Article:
Saturday, March 17, 2012

A Different Kind of Diocese: Baker

The Diocese of Baker has some peculiarities, I think, that make it very different from most of the dioceses of the US.

First of all, let me re-visit a current issue concerning the Cathedral: the fact that the upcoming ordination of Fr. Liam Cary as our new bishop is scheduled to occur at the new St. Francis of Assisi Church in Bend, rather than at the Cathedral, where it should rightfully be held (even though Bishop Robert F. Vasa was ordained at a county fairgrounds near Bend). I wrote more extensively about all this here and here.

In response to the news that our next episcopal ordination will be held in Bend, one Baker City parishioner emailed me the following note:

Why don't they either move the Cathedral to Bend, or have the Mass in Baker? It bugs me that we are a half-way Cathedral.


Another parishioner made this pertinent observation:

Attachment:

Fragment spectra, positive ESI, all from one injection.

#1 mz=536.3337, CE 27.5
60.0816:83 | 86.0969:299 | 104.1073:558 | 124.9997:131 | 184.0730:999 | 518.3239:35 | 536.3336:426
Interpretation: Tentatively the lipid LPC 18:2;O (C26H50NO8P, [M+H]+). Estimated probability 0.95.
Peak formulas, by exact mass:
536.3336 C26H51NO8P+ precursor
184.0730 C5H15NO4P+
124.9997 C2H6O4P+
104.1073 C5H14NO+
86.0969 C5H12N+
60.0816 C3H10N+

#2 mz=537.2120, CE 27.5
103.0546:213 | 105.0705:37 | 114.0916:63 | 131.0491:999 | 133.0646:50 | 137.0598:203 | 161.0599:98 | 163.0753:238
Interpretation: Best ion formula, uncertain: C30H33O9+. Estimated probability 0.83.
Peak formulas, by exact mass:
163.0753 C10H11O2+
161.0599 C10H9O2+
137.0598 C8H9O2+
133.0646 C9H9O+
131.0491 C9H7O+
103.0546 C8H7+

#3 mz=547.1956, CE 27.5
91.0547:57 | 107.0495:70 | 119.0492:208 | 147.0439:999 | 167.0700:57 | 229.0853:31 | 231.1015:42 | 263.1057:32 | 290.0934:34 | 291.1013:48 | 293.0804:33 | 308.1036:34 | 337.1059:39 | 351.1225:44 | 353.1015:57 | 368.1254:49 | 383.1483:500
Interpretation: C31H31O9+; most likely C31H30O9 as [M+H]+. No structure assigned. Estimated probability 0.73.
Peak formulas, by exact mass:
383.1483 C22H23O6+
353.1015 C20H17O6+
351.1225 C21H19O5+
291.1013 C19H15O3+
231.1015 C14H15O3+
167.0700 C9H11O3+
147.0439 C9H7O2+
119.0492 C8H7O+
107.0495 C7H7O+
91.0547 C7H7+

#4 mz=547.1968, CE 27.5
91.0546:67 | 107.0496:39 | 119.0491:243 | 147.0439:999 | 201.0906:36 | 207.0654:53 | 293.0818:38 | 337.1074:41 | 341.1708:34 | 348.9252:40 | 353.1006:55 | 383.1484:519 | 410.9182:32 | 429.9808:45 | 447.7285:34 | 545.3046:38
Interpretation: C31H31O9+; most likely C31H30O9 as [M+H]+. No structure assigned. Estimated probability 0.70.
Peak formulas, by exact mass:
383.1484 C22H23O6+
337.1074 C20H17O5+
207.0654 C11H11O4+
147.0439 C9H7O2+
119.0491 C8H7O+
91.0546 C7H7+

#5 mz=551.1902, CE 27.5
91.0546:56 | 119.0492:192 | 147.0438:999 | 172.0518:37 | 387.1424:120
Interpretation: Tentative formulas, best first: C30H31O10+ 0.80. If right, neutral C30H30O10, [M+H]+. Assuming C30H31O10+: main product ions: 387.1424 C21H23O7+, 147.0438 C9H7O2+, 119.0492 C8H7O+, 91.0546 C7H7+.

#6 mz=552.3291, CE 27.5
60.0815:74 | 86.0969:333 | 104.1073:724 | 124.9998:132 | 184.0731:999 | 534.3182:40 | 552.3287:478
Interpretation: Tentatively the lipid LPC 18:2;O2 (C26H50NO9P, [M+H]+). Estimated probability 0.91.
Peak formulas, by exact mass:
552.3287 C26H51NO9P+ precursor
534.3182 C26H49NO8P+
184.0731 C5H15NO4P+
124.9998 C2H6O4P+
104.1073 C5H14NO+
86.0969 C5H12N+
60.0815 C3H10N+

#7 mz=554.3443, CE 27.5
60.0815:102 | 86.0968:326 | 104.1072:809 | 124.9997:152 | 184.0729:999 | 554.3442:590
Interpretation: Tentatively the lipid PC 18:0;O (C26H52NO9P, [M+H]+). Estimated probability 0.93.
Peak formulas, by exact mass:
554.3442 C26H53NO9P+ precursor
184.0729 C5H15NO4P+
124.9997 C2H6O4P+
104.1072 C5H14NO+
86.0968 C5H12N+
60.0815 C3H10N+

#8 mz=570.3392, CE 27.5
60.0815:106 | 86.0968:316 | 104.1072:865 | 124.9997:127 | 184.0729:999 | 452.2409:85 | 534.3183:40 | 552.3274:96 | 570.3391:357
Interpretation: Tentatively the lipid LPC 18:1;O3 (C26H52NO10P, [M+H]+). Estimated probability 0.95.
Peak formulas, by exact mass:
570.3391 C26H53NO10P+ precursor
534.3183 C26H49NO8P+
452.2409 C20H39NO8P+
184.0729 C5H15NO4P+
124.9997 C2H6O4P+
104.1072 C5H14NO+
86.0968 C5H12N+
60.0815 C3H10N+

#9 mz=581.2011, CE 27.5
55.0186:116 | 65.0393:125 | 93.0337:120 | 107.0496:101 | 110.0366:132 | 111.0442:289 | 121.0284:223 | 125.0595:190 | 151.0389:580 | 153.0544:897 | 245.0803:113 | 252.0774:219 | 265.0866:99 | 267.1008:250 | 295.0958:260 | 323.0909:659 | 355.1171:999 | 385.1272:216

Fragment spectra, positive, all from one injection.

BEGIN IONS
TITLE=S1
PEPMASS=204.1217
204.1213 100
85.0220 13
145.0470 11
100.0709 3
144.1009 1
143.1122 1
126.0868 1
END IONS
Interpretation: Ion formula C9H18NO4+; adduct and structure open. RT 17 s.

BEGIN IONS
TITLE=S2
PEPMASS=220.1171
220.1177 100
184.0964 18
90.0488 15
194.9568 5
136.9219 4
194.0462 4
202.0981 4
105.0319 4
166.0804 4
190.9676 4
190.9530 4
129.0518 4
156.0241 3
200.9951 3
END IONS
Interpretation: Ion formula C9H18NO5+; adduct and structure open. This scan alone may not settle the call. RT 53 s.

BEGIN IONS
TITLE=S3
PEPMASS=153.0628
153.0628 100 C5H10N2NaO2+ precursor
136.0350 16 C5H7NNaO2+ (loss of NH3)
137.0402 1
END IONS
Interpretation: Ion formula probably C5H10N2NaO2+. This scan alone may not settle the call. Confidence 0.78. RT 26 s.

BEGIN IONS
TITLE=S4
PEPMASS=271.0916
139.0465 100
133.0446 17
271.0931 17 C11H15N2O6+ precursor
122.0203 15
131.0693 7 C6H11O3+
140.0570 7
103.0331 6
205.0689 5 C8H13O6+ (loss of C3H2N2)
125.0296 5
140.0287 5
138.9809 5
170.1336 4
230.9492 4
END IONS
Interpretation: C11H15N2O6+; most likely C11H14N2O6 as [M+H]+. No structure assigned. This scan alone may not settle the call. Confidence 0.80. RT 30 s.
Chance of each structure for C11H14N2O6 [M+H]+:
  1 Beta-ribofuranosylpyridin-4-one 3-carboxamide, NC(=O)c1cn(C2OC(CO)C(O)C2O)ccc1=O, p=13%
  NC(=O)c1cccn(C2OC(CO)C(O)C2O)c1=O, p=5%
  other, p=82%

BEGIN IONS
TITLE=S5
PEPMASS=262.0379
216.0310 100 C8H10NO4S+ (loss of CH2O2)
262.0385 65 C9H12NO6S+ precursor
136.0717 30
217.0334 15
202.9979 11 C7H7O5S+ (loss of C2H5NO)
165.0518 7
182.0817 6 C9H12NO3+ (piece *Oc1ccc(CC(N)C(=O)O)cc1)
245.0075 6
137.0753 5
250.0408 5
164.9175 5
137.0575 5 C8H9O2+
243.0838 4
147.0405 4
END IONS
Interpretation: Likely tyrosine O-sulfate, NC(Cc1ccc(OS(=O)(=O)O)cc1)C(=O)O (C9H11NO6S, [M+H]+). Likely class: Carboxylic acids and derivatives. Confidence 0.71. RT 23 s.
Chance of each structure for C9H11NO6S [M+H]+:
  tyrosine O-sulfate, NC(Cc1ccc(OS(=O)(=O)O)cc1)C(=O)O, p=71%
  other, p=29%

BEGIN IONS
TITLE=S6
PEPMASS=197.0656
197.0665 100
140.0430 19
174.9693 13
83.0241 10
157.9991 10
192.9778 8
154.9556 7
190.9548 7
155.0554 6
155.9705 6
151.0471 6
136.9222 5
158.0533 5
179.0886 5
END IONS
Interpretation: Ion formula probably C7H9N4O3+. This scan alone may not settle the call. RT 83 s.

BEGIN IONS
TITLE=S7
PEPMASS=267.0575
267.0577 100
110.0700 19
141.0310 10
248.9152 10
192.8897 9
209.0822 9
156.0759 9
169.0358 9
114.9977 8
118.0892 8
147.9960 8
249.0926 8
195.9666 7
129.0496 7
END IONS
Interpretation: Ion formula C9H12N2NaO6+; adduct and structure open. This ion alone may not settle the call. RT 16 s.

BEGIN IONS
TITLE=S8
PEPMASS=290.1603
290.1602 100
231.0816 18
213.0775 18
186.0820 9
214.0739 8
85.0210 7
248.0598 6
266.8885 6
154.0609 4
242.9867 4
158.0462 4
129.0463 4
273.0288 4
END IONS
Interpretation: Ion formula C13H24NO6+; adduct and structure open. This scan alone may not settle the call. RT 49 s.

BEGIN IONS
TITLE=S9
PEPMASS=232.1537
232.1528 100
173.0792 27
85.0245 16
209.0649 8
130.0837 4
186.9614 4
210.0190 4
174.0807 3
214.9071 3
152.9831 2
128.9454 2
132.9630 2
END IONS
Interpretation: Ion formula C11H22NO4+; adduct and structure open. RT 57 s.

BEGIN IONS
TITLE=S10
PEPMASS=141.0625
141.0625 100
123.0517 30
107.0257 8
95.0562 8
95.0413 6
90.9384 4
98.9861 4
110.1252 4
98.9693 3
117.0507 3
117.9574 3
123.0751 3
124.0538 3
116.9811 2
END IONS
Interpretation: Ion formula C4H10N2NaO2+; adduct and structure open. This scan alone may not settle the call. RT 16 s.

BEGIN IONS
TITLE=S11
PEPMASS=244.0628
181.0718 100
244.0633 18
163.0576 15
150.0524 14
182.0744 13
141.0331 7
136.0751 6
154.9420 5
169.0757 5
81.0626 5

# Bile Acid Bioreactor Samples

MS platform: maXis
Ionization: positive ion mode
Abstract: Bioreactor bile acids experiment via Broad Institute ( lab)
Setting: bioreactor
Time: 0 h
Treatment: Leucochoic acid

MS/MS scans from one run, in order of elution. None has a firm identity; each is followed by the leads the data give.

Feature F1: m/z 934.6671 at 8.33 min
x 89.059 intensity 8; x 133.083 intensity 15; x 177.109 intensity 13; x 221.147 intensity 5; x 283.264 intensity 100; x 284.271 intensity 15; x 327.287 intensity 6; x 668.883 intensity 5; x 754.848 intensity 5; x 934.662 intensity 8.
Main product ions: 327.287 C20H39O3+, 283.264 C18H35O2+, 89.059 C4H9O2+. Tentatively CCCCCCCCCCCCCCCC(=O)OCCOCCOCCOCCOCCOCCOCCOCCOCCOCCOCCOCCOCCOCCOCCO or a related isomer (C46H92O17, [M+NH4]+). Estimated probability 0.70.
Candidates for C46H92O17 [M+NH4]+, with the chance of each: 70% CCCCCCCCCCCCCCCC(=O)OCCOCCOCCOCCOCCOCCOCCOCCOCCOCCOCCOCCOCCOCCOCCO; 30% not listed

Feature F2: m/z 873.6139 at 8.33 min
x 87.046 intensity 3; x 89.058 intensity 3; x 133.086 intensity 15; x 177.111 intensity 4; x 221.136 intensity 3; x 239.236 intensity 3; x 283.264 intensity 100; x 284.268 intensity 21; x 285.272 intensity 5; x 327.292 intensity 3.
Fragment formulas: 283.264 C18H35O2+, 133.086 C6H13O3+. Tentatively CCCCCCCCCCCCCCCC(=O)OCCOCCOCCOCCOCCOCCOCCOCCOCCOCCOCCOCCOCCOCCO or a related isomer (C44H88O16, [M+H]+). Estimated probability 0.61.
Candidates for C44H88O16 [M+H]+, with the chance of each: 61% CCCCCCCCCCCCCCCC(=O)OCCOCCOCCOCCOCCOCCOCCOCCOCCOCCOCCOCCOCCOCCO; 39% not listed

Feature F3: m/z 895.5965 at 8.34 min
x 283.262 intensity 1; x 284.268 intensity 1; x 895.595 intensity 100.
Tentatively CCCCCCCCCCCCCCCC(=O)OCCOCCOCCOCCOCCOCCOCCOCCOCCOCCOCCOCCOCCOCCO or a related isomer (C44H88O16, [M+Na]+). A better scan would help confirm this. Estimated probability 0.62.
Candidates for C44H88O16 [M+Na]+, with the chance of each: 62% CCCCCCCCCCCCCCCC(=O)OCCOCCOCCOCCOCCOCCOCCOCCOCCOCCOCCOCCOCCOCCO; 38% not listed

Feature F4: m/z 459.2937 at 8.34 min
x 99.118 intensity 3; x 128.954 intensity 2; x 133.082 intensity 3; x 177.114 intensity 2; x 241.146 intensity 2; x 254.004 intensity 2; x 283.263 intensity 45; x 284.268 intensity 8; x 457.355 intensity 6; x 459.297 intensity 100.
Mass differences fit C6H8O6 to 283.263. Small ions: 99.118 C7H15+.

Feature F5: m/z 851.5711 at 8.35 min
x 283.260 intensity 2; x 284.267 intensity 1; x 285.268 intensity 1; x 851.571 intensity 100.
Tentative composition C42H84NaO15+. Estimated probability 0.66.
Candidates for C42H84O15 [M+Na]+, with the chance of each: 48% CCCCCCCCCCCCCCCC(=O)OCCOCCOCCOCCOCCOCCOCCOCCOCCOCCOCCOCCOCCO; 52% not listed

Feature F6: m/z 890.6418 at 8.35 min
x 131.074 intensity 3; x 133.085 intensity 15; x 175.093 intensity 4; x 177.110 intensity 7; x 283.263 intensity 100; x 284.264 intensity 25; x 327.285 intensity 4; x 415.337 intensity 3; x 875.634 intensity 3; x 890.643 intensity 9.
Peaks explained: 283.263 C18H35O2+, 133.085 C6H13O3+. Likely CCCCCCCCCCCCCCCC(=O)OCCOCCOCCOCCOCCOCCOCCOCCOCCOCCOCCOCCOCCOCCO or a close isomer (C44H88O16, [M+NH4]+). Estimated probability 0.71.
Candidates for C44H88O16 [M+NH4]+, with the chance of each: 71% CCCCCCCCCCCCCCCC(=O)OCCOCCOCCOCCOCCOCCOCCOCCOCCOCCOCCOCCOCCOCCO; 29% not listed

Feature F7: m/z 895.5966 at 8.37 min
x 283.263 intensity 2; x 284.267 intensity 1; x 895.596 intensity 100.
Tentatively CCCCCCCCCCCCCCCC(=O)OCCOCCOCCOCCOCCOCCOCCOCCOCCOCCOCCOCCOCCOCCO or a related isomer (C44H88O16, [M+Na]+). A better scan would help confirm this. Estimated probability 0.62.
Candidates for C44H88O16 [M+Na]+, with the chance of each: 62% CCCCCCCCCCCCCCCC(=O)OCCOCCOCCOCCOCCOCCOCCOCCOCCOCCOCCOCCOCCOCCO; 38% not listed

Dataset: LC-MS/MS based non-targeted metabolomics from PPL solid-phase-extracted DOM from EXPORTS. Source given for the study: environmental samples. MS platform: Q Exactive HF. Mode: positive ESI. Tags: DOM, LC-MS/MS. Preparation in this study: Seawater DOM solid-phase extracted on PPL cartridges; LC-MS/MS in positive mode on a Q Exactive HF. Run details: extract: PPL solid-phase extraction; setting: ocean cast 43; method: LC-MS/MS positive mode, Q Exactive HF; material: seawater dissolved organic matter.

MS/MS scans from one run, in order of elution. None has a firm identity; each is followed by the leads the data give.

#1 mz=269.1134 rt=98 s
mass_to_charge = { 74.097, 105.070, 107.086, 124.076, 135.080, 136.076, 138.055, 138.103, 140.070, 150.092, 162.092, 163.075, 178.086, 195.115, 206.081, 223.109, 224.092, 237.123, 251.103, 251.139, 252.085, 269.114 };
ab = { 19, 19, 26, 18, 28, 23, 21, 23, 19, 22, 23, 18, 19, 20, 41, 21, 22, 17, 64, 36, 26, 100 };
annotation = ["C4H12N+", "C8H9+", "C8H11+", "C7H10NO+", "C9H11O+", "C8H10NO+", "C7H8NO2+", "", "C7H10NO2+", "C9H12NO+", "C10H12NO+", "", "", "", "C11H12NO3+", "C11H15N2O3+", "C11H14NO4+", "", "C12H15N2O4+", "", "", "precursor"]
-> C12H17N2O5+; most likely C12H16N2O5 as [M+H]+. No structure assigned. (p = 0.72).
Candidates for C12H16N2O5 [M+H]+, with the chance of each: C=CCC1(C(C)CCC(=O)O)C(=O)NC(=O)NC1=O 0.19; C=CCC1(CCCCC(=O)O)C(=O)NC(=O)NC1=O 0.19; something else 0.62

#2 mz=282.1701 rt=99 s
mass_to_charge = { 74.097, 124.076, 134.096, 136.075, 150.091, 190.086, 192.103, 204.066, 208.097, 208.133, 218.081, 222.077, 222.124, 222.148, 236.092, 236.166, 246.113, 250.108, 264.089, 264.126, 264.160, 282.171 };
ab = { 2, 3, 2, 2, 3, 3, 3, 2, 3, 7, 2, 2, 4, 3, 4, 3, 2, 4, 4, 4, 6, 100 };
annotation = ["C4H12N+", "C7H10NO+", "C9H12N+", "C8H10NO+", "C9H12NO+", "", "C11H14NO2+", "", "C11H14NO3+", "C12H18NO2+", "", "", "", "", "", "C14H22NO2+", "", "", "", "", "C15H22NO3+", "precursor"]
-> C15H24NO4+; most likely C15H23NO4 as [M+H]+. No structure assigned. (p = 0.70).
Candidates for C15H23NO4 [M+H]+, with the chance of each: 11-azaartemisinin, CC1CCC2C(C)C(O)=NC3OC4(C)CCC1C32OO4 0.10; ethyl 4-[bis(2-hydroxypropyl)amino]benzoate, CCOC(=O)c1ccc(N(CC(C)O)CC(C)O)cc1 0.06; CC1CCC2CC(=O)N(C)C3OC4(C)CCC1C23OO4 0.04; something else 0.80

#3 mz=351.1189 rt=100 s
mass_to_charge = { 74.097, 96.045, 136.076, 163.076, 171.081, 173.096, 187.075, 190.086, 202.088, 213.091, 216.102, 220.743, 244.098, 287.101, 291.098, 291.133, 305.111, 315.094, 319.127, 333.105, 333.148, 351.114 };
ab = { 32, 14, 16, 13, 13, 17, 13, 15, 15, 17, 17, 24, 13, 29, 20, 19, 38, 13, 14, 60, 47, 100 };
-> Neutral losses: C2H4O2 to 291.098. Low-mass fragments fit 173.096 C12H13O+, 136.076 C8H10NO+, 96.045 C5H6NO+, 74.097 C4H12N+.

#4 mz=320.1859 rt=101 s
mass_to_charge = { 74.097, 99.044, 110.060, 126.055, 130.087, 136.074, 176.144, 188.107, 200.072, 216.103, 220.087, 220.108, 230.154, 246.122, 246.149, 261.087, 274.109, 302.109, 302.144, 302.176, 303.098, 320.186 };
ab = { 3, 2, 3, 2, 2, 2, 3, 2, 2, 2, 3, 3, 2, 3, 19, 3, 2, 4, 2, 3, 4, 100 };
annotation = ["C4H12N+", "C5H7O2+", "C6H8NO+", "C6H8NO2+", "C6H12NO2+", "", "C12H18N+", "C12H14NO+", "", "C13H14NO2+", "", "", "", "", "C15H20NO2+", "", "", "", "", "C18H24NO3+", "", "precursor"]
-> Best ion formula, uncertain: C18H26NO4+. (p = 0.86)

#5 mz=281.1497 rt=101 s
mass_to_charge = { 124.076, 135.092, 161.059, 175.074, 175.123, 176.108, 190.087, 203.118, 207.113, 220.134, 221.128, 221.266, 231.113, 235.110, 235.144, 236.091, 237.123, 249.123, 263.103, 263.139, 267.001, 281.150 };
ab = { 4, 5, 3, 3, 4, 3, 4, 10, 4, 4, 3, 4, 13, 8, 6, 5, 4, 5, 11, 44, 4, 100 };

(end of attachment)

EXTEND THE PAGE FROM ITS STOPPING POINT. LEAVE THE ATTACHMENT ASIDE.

Okey dokey! Guess we are no longer the see, hm!

Yes, it’s beginning to look that way.

St. Francis de Sales Cathedral is in Baker City, in the northeast corner of Oregon, close to the Idaho border – it’s kind of a long way from anywhere, even if the freeway (I-84) does run through it. In 1985, the chancery office was moved to Bend, which is more centrally located, both regarding the population center of the diocese and the population of the state. The bishop generally celebrates Christmas and Easter at the Cathedral, and until recently, all diaconate and priestly ordinations were held there, too. However, the ordination of Fr. Joseph Levine took place in September 2010 at the new St. Francis of Assisi church in Bend.

Travel really is an issue for us because geographically, the diocese is quite large: 66,826 square miles. But the number of Catholics is small: 37,000 – a little over 7% of the general population. So we have a relatively small population of Catholics (34,375) spread out over a wide geographic area.